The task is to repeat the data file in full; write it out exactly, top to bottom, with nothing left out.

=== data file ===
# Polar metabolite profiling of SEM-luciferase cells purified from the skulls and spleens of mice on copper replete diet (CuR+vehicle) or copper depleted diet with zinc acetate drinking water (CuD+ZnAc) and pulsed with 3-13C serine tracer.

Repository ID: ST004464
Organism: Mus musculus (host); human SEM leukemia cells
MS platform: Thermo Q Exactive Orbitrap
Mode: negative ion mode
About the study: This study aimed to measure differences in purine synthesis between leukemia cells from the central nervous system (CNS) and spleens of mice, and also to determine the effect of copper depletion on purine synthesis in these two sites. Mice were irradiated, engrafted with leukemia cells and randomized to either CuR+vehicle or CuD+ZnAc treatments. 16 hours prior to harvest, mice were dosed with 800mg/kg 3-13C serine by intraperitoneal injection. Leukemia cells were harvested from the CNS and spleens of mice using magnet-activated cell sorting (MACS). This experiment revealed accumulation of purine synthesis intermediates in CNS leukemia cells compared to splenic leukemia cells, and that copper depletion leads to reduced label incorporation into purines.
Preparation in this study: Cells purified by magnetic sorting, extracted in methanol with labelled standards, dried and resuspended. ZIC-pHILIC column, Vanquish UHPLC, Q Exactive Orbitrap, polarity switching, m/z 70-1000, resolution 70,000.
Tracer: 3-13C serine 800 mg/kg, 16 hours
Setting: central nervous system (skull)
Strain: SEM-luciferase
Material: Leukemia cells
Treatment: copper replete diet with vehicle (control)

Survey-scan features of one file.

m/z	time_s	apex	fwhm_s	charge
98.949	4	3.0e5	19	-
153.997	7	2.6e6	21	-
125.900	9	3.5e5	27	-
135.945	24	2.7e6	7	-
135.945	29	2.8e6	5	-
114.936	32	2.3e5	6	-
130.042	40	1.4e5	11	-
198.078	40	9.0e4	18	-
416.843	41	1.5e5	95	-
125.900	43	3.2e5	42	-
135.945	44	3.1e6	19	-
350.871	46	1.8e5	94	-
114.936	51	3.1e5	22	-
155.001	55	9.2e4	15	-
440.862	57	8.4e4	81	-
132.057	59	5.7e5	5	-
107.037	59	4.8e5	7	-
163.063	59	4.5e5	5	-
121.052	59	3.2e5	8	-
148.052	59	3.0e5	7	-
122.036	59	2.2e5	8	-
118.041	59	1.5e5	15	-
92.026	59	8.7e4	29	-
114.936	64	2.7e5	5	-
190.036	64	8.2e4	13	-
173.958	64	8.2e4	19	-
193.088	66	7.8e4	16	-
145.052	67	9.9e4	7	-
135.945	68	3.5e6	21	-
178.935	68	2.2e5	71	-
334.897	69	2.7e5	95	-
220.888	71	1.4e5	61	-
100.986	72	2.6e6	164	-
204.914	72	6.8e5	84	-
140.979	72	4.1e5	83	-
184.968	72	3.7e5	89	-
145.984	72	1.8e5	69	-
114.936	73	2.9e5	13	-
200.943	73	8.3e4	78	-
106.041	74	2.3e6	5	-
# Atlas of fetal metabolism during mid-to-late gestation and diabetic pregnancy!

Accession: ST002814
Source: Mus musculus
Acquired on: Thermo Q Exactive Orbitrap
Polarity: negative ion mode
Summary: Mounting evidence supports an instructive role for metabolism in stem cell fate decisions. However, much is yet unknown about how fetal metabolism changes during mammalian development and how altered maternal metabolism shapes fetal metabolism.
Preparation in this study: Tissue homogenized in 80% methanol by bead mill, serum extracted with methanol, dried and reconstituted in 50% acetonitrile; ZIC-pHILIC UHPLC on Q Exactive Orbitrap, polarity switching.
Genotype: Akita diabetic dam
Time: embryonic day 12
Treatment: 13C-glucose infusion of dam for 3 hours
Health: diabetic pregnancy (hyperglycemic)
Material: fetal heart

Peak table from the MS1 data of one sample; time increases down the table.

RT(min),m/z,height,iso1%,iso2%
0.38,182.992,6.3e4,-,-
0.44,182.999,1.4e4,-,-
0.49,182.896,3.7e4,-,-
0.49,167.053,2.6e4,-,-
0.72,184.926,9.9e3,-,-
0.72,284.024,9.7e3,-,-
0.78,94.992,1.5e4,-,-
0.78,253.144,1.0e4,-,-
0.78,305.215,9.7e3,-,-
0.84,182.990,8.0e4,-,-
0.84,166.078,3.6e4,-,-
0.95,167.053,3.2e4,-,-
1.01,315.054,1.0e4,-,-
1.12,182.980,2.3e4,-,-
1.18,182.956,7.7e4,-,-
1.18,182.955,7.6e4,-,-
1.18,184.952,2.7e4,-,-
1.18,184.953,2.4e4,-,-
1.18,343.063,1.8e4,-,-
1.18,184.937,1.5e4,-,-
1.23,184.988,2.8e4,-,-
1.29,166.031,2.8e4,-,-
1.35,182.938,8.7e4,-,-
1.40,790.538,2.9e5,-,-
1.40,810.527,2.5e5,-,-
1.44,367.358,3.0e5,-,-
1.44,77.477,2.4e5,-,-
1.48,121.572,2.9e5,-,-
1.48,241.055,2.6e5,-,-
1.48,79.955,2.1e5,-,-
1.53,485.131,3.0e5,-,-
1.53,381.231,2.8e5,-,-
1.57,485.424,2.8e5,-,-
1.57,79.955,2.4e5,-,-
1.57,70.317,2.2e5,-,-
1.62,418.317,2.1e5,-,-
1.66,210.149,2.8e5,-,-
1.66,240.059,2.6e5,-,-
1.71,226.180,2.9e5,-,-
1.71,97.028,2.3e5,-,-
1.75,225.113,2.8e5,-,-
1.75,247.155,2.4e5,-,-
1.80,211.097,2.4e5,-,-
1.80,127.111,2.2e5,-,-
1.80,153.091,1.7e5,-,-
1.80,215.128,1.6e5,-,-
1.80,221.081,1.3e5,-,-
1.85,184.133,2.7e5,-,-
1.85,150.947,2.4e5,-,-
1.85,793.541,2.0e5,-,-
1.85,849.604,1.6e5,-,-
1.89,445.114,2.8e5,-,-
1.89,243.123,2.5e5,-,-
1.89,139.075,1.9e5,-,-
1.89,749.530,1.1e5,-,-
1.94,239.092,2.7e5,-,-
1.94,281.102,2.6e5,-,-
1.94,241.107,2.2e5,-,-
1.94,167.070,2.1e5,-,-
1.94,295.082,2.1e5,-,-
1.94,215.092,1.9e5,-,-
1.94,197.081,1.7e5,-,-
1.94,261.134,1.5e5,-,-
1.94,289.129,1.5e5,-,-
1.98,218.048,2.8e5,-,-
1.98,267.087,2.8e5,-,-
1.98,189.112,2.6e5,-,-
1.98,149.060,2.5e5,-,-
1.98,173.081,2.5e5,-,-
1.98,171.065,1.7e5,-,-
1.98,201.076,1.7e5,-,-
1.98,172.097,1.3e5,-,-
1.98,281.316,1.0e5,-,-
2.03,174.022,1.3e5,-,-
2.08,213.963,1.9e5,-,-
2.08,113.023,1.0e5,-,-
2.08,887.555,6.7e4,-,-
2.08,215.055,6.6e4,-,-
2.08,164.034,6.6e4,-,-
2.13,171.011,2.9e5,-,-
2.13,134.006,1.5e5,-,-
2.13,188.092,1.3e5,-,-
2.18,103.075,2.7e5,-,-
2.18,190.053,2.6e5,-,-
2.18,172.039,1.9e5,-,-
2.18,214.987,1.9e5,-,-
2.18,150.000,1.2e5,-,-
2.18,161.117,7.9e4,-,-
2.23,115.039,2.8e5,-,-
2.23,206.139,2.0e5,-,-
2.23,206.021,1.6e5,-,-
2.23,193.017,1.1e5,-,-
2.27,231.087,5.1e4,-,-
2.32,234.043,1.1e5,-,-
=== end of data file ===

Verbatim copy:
# Polar metabolite profiling of SEM-luciferase cells purified from the skulls and spleens of mice on copper replete diet (CuR+vehicle) or copper depleted diet with zinc acetate drinking water (CuD+ZnAc) and pulsed with 3-13C serine tracer.

Repository ID: ST004464
Organism: Mus musculus (host); human SEM leukemia cells
MS platform: Thermo Q Exactive Orbitrap
Mode: negative ion mode
About the study: This study aimed to measure differences in purine synthesis between leukemia cells from the central nervous system (CNS) and spleens of mice, and also to determine the effect of copper depletion on purine synthesis in these two sites. Mice were irradiated, engrafted with leukemia cells and randomized to either CuR+vehicle or CuD+ZnAc treatments. 16 hours prior to harvest, mice were dosed with 800mg/kg 3-13C serine by intraperitoneal injection. Leukemia cells were harvested from the CNS and spleens of mice using magnet-activated cell sorting (MACS). This experiment revealed accumulation of purine synthesis intermediates in CNS leukemia cells compared to splenic leukemia cells, and that copper depletion leads to reduced label incorporation into purines.
Preparation in this study: Cells purified by magnetic sorting, extracted in methanol with labelled standards, dried and resuspended. ZIC-pHILIC column, Vanquish UHPLC, Q Exactive Orbitrap, polarity switching, m/z 70-1000, resolution 70,000.
Tracer: 3-13C serine 800 mg/kg, 16 hours
Setting: central nervous system (skull)
Strain: SEM-luciferase
Material: Leukemia cells
Treatment: copper replete diet with vehicle (control)

Survey-scan features of one file.

m/z	time_s	apex	fwhm_s	charge
98.949	4	3.0e5	19	-
153.997	7	2.6e6	21	-
125.900	9	3.5e5	27	-
135.945	24	2.7e6	7	-
135.945	29	2.8e6	5	-
114.936	32	2.3e5	6	-
130.042	40	1.4e5	11	-
198.078	40	9.0e4	18	-
416.843	41	1.5e5	95	-
125.900	43	3.2e5	42	-
135.945	44	3.1e6	19	-
350.871	46	1.8e5	94	-
114.936	51	3.1e5	22	-
155.001	55	9.2e4	15	-
440.862	57	8.4e4	81	-
132.057	59	5.7e5	5	-
107.037	59	4.8e5	7	-
163.063	59	4.5e5	5	-
121.052	59	3.2e5	8	-
148.052	59	3.0e5	7	-
122.036	59	2.2e5	8	-
118.041	59	1.5e5	15	-
92.026	59	8.7e4	29	-
114.936	64	2.7e5	5	-
190.036	64	8.2e4	13	-
173.958	64	8.2e4	19	-
193.088	66	7.8e4	16	-
145.052	67	9.9e4	7	-
135.945	68	3.5e6	21	-
178.935	68	2.2e5	71	-
334.897	69	2.7e5	95	-
220.888	71	1.4e5	61	-
100.986	72	2.6e6	164	-
204.914	72	6.8e5	84	-
140.979	72	4.1e5	83	-
184.968	72	3.7e5	89	-
145.984	72	1.8e5	69	-
114.936	73	2.9e5	13	-
200.943	73	8.3e4	78	-
106.041	74	2.3e6	5	-
# Atlas of fetal metabolism during mid-to-late gestation and diabetic pregnancy!

Accession: ST002814
Source: Mus musculus
Acquired on: Thermo Q Exactive Orbitrap
Polarity: negative ion mode
Summary: Mounting evidence supports an instructive role for metabolism in stem cell fate decisions. However, much is yet unknown about how fetal metabolism changes during mammalian development and how altered maternal metabolism shapes fetal metabolism.
Preparation in this study: Tissue homogenized in 80% methanol by bead mill, serum extracted with methanol, dried and reconstituted in 50% acetonitrile; ZIC-pHILIC UHPLC on Q Exactive Orbitrap, polarity switching.
Genotype: Akita diabetic dam
Time: embryonic day 12
Treatment: 13C-glucose infusion of dam for 3 hours
Health: diabetic pregnancy (hyperglycemic)
Material: fetal heart

Peak table from the MS1 data of one sample; time increases down the table.

RT(min),m/z,height,iso1%,iso2%
0.38,182.992,6.3e4,-,-
0.44,182.999,1.4e4,-,-
0.49,182.896,3.7e4,-,-
0.49,167.053,2.6e4,-,-
0.72,184.926,9.9e3,-,-
0.72,284.024,9.7e3,-,-
0.78,94.992,1.5e4,-,-
0.78,253.144,1.0e4,-,-
0.78,305.215,9.7e3,-,-
0.84,182.990,8.0e4,-,-
0.84,166.078,3.6e4,-,-
0.95,167.053,3.2e4,-,-
1.01,315.054,1.0e4,-,-
1.12,182.980,2.3e4,-,-
1.18,182.956,7.7e4,-,-
1.18,182.955,7.6e4,-,-
1.18,184.952,2.7e4,-,-
1.18,184.953,2.4e4,-,-
1.18,343.063,1.8e4,-,-
1.18,184.937,1.5e4,-,-
1.23,184.988,2.8e4,-,-
1.29,166.031,2.8e4,-,-
1.35,182.938,8.7e4,-,-
1.40,790.538,2.9e5,-,-
1.40,810.527,2.5e5,-,-
1.44,367.358,3.0e5,-,-
1.44,77.477,2.4e5,-,-
1.48,121.572,2.9e5,-,-
1.48,241.055,2.6e5,-,-
1.48,79.955,2.1e5,-,-
1.53,485.131,3.0e5,-,-
1.53,381.231,2.8e5,-,-
1.57,485.424,2.8e5,-,-
1.57,79.955,2.4e5,-,-
1.57,70.317,2.2e5,-,-
1.62,418.317,2.1e5,-,-
1.66,210.149,2.8e5,-,-
1.66,240.059,2.6e5,-,-
1.71,226.180,2.9e5,-,-
1.71,97.028,2.3e5,-,-
1.75,225.113,2.8e5,-,-
1.75,247.155,2.4e5,-,-
1.80,211.097,2.4e5,-,-
1.80,127.111,2.2e5,-,-
1.80,153.091,1.7e5,-,-
1.80,215.128,1.6e5,-,-
1.80,221.081,1.3e5,-,-
1.85,184.133,2.7e5,-,-
1.85,150.947,2.4e5,-,-
1.85,793.541,2.0e5,-,-
1.85,849.604,1.6e5,-,-
1.89,445.114,2.8e5,-,-
1.89,243.123,2.5e5,-,-
1.89,139.075,1.9e5,-,-
1.89,749.530,1.1e5,-,-
1.94,239.092,2.7e5,-,-
1.94,281.102,2.6e5,-,-
1.94,241.107,2.2e5,-,-
1.94,167.070,2.1e5,-,-
1.94,295.082,2.1e5,-,-
1.94,215.092,1.9e5,-,-
1.94,197.081,1.7e5,-,-
1.94,261.134,1.5e5,-,-
1.94,289.129,1.5e5,-,-
1.98,218.048,2.8e5,-,-
1.98,267.087,2.8e5,-,-
1.98,189.112,2.6e5,-,-
1.98,149.060,2.5e5,-,-
1.98,173.081,2.5e5,-,-
1.98,171.065,1.7e5,-,-
1.98,201.076,1.7e5,-,-
1.98,172.097,1.3e5,-,-
1.98,281.316,1.0e5,-,-
2.03,174.022,1.3e5,-,-
2.08,213.963,1.9e5,-,-
2.08,113.023,1.0e5,-,-
2.08,887.555,6.7e4,-,-
2.08,215.055,6.6e4,-,-
2.08,164.034,6.6e4,-,-
2.13,171.011,2.9e5,-,-
2.13,134.006,1.5e5,-,-
2.13,188.092,1.3e5,-,-
2.18,103.075,2.7e5,-,-
2.18,190.053,2.6e5,-,-
2.18,172.039,1.9e5,-,-
2.18,214.987,1.9e5,-,-
2.18,150.000,1.2e5,-,-
2.18,161.117,7.9e4,-,-
2.23,115.039,2.8e5,-,-
2.23,206.139,2.0e5,-,-
2.23,206.021,1.6e5,-,-
2.23,193.017,1.1e5,-,-
2.27,231.087,5.1e4,-,-
2.32,234.043,1.1e5,-,-